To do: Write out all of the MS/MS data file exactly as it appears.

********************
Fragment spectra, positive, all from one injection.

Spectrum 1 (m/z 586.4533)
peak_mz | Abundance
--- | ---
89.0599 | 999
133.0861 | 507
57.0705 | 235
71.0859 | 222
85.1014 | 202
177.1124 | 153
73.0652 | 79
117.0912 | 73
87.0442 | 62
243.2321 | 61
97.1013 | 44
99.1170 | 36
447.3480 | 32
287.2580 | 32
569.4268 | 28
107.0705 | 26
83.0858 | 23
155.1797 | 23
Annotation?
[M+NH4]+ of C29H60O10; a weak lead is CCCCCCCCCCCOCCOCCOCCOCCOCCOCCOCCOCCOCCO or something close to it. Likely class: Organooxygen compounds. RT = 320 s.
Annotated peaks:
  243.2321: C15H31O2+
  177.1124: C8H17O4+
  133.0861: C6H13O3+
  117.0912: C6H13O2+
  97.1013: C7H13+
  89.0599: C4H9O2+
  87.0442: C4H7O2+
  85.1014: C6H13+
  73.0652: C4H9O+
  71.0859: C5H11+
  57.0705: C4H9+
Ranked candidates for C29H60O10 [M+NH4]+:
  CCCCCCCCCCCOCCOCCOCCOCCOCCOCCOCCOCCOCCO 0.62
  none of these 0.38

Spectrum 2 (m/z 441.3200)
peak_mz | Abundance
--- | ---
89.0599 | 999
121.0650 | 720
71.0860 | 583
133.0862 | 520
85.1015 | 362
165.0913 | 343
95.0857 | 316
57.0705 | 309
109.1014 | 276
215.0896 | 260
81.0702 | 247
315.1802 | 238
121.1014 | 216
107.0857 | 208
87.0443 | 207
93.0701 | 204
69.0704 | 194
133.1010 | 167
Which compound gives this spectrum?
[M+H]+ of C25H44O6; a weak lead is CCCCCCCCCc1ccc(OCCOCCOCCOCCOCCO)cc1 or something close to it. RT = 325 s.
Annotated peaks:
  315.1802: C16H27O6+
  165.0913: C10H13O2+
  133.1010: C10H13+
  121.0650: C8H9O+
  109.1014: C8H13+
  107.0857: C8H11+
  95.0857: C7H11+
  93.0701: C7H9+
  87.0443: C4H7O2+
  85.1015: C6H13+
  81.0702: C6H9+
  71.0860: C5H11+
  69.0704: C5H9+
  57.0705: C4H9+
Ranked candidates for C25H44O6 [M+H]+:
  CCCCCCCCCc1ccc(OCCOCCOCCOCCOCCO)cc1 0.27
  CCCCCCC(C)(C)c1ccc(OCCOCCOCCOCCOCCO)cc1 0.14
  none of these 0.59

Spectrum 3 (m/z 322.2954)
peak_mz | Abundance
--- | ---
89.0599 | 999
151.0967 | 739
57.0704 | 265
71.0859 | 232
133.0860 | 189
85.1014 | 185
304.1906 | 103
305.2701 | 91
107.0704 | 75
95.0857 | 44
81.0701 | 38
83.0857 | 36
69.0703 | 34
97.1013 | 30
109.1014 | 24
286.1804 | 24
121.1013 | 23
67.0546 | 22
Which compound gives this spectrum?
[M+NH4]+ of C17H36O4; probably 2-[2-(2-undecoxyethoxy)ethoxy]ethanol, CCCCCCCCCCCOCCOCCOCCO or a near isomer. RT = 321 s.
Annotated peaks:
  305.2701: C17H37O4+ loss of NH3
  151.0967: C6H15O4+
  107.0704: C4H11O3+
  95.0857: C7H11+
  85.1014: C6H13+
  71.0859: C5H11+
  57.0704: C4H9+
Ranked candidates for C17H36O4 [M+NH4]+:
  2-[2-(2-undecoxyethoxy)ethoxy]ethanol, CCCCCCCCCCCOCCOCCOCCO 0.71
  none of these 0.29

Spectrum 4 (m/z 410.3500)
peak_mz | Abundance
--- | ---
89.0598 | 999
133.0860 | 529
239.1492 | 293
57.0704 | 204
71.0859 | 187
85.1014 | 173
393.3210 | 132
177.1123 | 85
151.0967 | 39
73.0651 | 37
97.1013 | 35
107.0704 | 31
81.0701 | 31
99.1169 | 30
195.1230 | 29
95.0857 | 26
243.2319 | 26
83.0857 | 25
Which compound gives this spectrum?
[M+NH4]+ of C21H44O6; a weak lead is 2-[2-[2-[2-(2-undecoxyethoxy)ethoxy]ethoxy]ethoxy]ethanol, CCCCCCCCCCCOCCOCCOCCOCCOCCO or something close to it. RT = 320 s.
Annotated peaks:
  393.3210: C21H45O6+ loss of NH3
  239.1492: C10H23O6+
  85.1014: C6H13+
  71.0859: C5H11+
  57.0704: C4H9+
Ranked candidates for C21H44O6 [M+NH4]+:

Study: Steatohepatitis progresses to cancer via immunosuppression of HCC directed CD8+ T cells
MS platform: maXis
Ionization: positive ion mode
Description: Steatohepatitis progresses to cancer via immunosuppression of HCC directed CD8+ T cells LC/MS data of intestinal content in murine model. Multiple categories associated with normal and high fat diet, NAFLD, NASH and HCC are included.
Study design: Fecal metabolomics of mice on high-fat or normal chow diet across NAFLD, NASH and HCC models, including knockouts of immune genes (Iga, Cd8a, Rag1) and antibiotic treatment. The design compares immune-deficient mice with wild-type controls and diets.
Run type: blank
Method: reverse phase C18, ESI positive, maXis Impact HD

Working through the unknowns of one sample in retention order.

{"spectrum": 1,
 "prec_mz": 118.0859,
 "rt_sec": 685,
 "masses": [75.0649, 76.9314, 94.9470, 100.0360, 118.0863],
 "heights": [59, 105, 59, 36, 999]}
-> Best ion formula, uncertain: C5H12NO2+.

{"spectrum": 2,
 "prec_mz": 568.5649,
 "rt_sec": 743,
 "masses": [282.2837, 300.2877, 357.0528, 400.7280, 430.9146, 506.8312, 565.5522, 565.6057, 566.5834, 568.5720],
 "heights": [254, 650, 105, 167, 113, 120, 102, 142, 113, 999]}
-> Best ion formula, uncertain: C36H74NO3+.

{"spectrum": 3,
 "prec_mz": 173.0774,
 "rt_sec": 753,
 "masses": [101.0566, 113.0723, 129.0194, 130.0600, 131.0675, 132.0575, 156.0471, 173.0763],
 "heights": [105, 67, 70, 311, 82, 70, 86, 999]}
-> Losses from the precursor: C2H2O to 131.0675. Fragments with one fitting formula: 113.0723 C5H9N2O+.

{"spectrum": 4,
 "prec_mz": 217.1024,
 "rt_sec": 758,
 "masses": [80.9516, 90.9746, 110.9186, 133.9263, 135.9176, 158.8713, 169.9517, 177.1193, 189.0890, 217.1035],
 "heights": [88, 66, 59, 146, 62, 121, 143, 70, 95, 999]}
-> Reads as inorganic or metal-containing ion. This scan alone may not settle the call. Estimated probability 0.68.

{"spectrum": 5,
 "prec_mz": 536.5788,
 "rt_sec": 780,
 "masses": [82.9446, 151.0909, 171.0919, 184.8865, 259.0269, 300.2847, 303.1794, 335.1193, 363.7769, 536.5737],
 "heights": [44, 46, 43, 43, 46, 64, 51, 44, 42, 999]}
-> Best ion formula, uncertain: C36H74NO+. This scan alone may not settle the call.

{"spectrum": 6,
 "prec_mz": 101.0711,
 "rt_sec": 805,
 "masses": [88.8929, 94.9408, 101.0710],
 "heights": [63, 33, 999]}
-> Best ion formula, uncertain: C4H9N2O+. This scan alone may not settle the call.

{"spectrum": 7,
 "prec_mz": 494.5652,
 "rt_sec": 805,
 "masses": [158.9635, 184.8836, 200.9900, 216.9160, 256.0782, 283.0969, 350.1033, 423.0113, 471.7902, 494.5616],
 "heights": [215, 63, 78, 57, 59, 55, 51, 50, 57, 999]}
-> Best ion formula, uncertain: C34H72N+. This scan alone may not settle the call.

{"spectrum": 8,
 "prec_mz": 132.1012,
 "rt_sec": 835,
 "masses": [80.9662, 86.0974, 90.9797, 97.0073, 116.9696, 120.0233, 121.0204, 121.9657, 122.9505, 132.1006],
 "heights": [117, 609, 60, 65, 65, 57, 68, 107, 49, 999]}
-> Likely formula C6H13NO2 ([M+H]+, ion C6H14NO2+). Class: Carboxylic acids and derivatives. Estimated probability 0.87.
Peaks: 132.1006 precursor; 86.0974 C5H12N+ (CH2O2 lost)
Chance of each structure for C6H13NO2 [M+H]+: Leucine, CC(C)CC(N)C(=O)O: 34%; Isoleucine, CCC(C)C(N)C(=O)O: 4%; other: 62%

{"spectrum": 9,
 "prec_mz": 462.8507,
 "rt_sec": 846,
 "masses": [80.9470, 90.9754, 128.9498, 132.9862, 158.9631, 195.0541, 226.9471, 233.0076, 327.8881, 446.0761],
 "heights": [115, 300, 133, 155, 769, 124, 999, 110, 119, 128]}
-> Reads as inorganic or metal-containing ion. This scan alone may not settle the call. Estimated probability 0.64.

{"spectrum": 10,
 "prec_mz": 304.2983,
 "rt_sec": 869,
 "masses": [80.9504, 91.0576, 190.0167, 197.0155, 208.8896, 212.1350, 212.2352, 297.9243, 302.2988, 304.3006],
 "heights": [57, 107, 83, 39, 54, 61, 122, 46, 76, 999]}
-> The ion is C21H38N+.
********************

Fragment spectra, positive, all from one injection.

Spectrum 1 (m/z 586.4533)
peak_mz | Abundance
--- | ---
89.0599 | 999
133.0861 | 507
57.0705 | 235
71.0859 | 222
85.1014 | 202
177.1124 | 153
73.0652 | 79
117.0912 | 73
87.0442 | 62
243.2321 | 61
97.1013 | 44
99.1170 | 36
447.3480 | 32
287.2580 | 32
569.4268 | 28
107.0705 | 26
83.0858 | 23
155.1797 | 23
Annotation?
[M+NH4]+ of C29H60O10; a weak lead is CCCCCCCCCCCOCCOCCOCCOCCOCCOCCOCCOCCOCCO or something close to it. Likely class: Organooxygen compounds. RT = 320 s.
Annotated peaks:
  243.2321: C15H31O2+
  177.1124: C8H17O4+
  133.0861: C6H13O3+
  117.0912: C6H13O2+
  97.1013: C7H13+
  89.0599: C4H9O2+
  87.0442: C4H7O2+
  85.1014: C6H13+
  73.0652: C4H9O+
  71.0859: C5H11+
  57.0705: C4H9+
Ranked candidates for C29H60O10 [M+NH4]+:
  CCCCCCCCCCCOCCOCCOCCOCCOCCOCCOCCOCCOCCO 0.62
  none of these 0.38

Spectrum 2 (m/z 441.3200)
peak_mz | Abundance
--- | ---
89.0599 | 999
121.0650 | 720
71.0860 | 583
133.0862 | 520
85.1015 | 362
165.0913 | 343
95.0857 | 316
57.0705 | 309
109.1014 | 276
215.0896 | 260
81.0702 | 247
315.1802 | 238
121.1014 | 216
107.0857 | 208
87.0443 | 207
93.0701 | 204
69.0704 | 194
133.1010 | 167
Which compound gives this spectrum?
[M+H]+ of C25H44O6; a weak lead is CCCCCCCCCc1ccc(OCCOCCOCCOCCOCCO)cc1 or something close to it. RT = 325 s.
Annotated peaks:
  315.1802: C16H27O6+
  165.0913: C10H13O2+
  133.1010: C10H13+
  121.0650: C8H9O+
  109.1014: C8H13+
  107.0857: C8H11+
  95.0857: C7H11+
  93.0701: C7H9+
  87.0443: C4H7O2+
  85.1015: C6H13+
  81.0702: C6H9+
  71.0860: C5H11+
  69.0704: C5H9+
  57.0705: C4H9+
Ranked candidates for C25H44O6 [M+H]+:
  CCCCCCCCCc1ccc(OCCOCCOCCOCCOCCO)cc1 0.27
  CCCCCCC(C)(C)c1ccc(OCCOCCOCCOCCOCCO)cc1 0.14
  none of these 0.59

Spectrum 3 (m/z 322.2954)
peak_mz | Abundance
--- | ---
89.0599 | 999
151.0967 | 739
57.0704 | 265
71.0859 | 232
133.0860 | 189
85.1014 | 185
304.1906 | 103
305.2701 | 91
107.0704 | 75
95.0857 | 44
81.0701 | 38
83.0857 | 36
69.0703 | 34
97.1013 | 30
109.1014 | 24
286.1804 | 24
121.1013 | 23
67.0546 | 22
Which compound gives this spectrum?
[M+NH4]+ of C17H36O4; probably 2-[2-(2-undecoxyethoxy)ethoxy]ethanol, CCCCCCCCCCCOCCOCCOCCO or a near isomer. RT = 321 s.
Annotated peaks:
  305.2701: C17H37O4+ loss of NH3
  151.0967: C6H15O4+
  107.0704: C4H11O3+
  95.0857: C7H11+
  85.1014: C6H13+
  71.0859: C5H11+
  57.0704: C4H9+
Ranked candidates for C17H36O4 [M+NH4]+:
  2-[2-(2-undecoxyethoxy)ethoxy]ethanol, CCCCCCCCCCCOCCOCCOCCO 0.71
  none of these 0.29

Spectrum 4 (m/z 410.3500)
peak_mz | Abundance
--- | ---
89.0598 | 999
133.0860 | 529
239.1492 | 293
57.0704 | 204
71.0859 | 187
85.1014 | 173
393.3210 | 132
177.1123 | 85
151.0967 | 39
73.0651 | 37
97.1013 | 35
107.0704 | 31
81.0701 | 31
99.1169 | 30
195.1230 | 29
95.0857 | 26
243.2319 | 26
83.0857 | 25
Which compound gives this spectrum?
[M+NH4]+ of C21H44O6; a weak lead is 2-[2-[2-[2-(2-undecoxyethoxy)ethoxy]ethoxy]ethoxy]ethanol, CCCCCCCCCCCOCCOCCOCCOCCOCCO or something close to it. RT = 320 s.
Annotated peaks:
  393.3210: C21H45O6+ loss of NH3
  239.1492: C10H23O6+
  85.1014: C6H13+
  71.0859: C5H11+
  57.0704: C4H9+
Ranked candidates for C21H44O6 [M+NH4]+:

Study: Steatohepatitis progresses to cancer via immunosuppression of HCC directed CD8+ T cells
MS platform: maXis
Ionization: positive ion mode
Description: Steatohepatitis progresses to cancer via immunosuppression of HCC directed CD8+ T cells LC/MS data of intestinal content in murine model. Multiple categories associated with normal and high fat diet, NAFLD, NASH and HCC are included.
Study design: Fecal metabolomics of mice on high-fat or normal chow diet across NAFLD, NASH and HCC models, including knockouts of immune genes (Iga, Cd8a, Rag1) and antibiotic treatment. The design compares immune-deficient mice with wild-type controls and diets.
Run type: blank
Method: reverse phase C18, ESI positive, maXis Impact HD

Working through the unknowns of one sample in retention order.

{"spectrum": 1,
 "prec_mz": 118.0859,
 "rt_sec": 685,
 "masses": [75.0649, 76.9314, 94.9470, 100.0360, 118.0863],
 "heights": [59, 105, 59, 36, 999]}
-> Best ion formula, uncertain: C5H12NO2+.

{"spectrum": 2,
 "prec_mz": 568.5649,
 "rt_sec": 743,
 "masses": [282.2837, 300.2877, 357.0528, 400.7280, 430.9146, 506.8312, 565.5522, 565.6057, 566.5834, 568.5720],
 "heights": [254, 650, 105, 167, 113, 120, 102, 142, 113, 999]}
-> Best ion formula, uncertain: C36H74NO3+.

{"spectrum": 3,
 "prec_mz": 173.0774,
 "rt_sec": 753,
 "masses": [101.0566, 113.0723, 129.0194, 130.0600, 131.0675, 132.0575, 156.0471, 173.0763],
 "heights": [105, 67, 70, 311, 82, 70, 86, 999]}
-> Losses from the precursor: C2H2O to 131.0675. Fragments with one fitting formula: 113.0723 C5H9N2O+.

{"spectrum": 4,
 "prec_mz": 217.1024,
 "rt_sec": 758,
 "masses": [80.9516, 90.9746, 110.9186, 133.9263, 135.9176, 158.8713, 169.9517, 177.1193, 189.0890, 217.1035],
 "heights": [88, 66, 59, 146, 62, 121, 143, 70, 95, 999]}
-> Reads as inorganic or metal-containing ion. This scan alone may not settle the call. Estimated probability 0.68.

{"spectrum": 5,
 "prec_mz": 536.5788,
 "rt_sec": 780,
 "masses": [82.9446, 151.0909, 171.0919, 184.8865, 259.0269, 300.2847, 303.1794, 335.1193, 363.7769, 536.5737],
 "heights": [44, 46, 43, 43, 46, 64, 51, 44, 42, 999]}
-> Best ion formula, uncertain: C36H74NO+. This scan alone may not settle the call.

{"spectrum": 6,
 "prec_mz": 101.0711,
 "rt_sec": 805,
 "masses": [88.8929, 94.9408, 101.0710],
 "heights": [63, 33, 999]}
-> Best ion formula, uncertain: C4H9N2O+. This scan alone may not settle the call.

{"spectrum": 7,
 "prec_mz": 494.5652,
 "rt_sec": 805,
 "masses": [158.9635, 184.8836, 200.9900, 216.9160, 256.0782, 283.0969, 350.1033, 423.0113, 471.7902, 494.5616],
 "heights": [215, 63, 78, 57, 59, 55, 51, 50, 57, 999]}
-> Best ion formula, uncertain: C34H72N+. This scan alone may not settle the call.

{"spectrum": 8,
 "prec_mz": 132.1012,
 "rt_sec": 835,
 "masses": [80.9662, 86.0974, 90.9797, 97.0073, 116.9696, 120.0233, 121.0204, 121.9657, 122.9505, 132.1006],
 "heights": [117, 609, 60, 65, 65, 57, 68, 107, 49, 999]}
-> Likely formula C6H13NO2 ([M+H]+, ion C6H14NO2+). Class: Carboxylic acids and derivatives. Estimated probability 0.87.
Peaks: 132.1006 precursor; 86.0974 C5H12N+ (CH2O2 lost)
Chance of each structure for C6H13NO2 [M+H]+: Leucine, CC(C)CC(N)C(=O)O: 34%; Isoleucine, CCC(C)C(N)C(=O)O: 4%; other: 62%

{"spectrum": 9,
 "prec_mz": 462.8507,
 "rt_sec": 846,
 "masses": [80.9470, 90.9754, 128.9498, 132.9862, 158.9631, 195.0541, 226.9471, 233.0076, 327.8881, 446.0761],
 "heights": [115, 300, 133, 155, 769, 124, 999, 110, 119, 128]}
-> Reads as inorganic or metal-containing ion. This scan alone may not settle the call. Estimated probability 0.64.

{"spectrum": 10,
 "prec_mz": 304.2983,
 "rt_sec": 869,
 "masses": [80.9504, 91.0576, 190.0167, 197.0155, 208.8896, 212.1350, 212.2352, 297.9243, 302.2988, 304.3006],
 "heights": [57, 107, 83, 39, 54, 61, 122, 46, 76, 999]}
-> The ion is C21H38N+.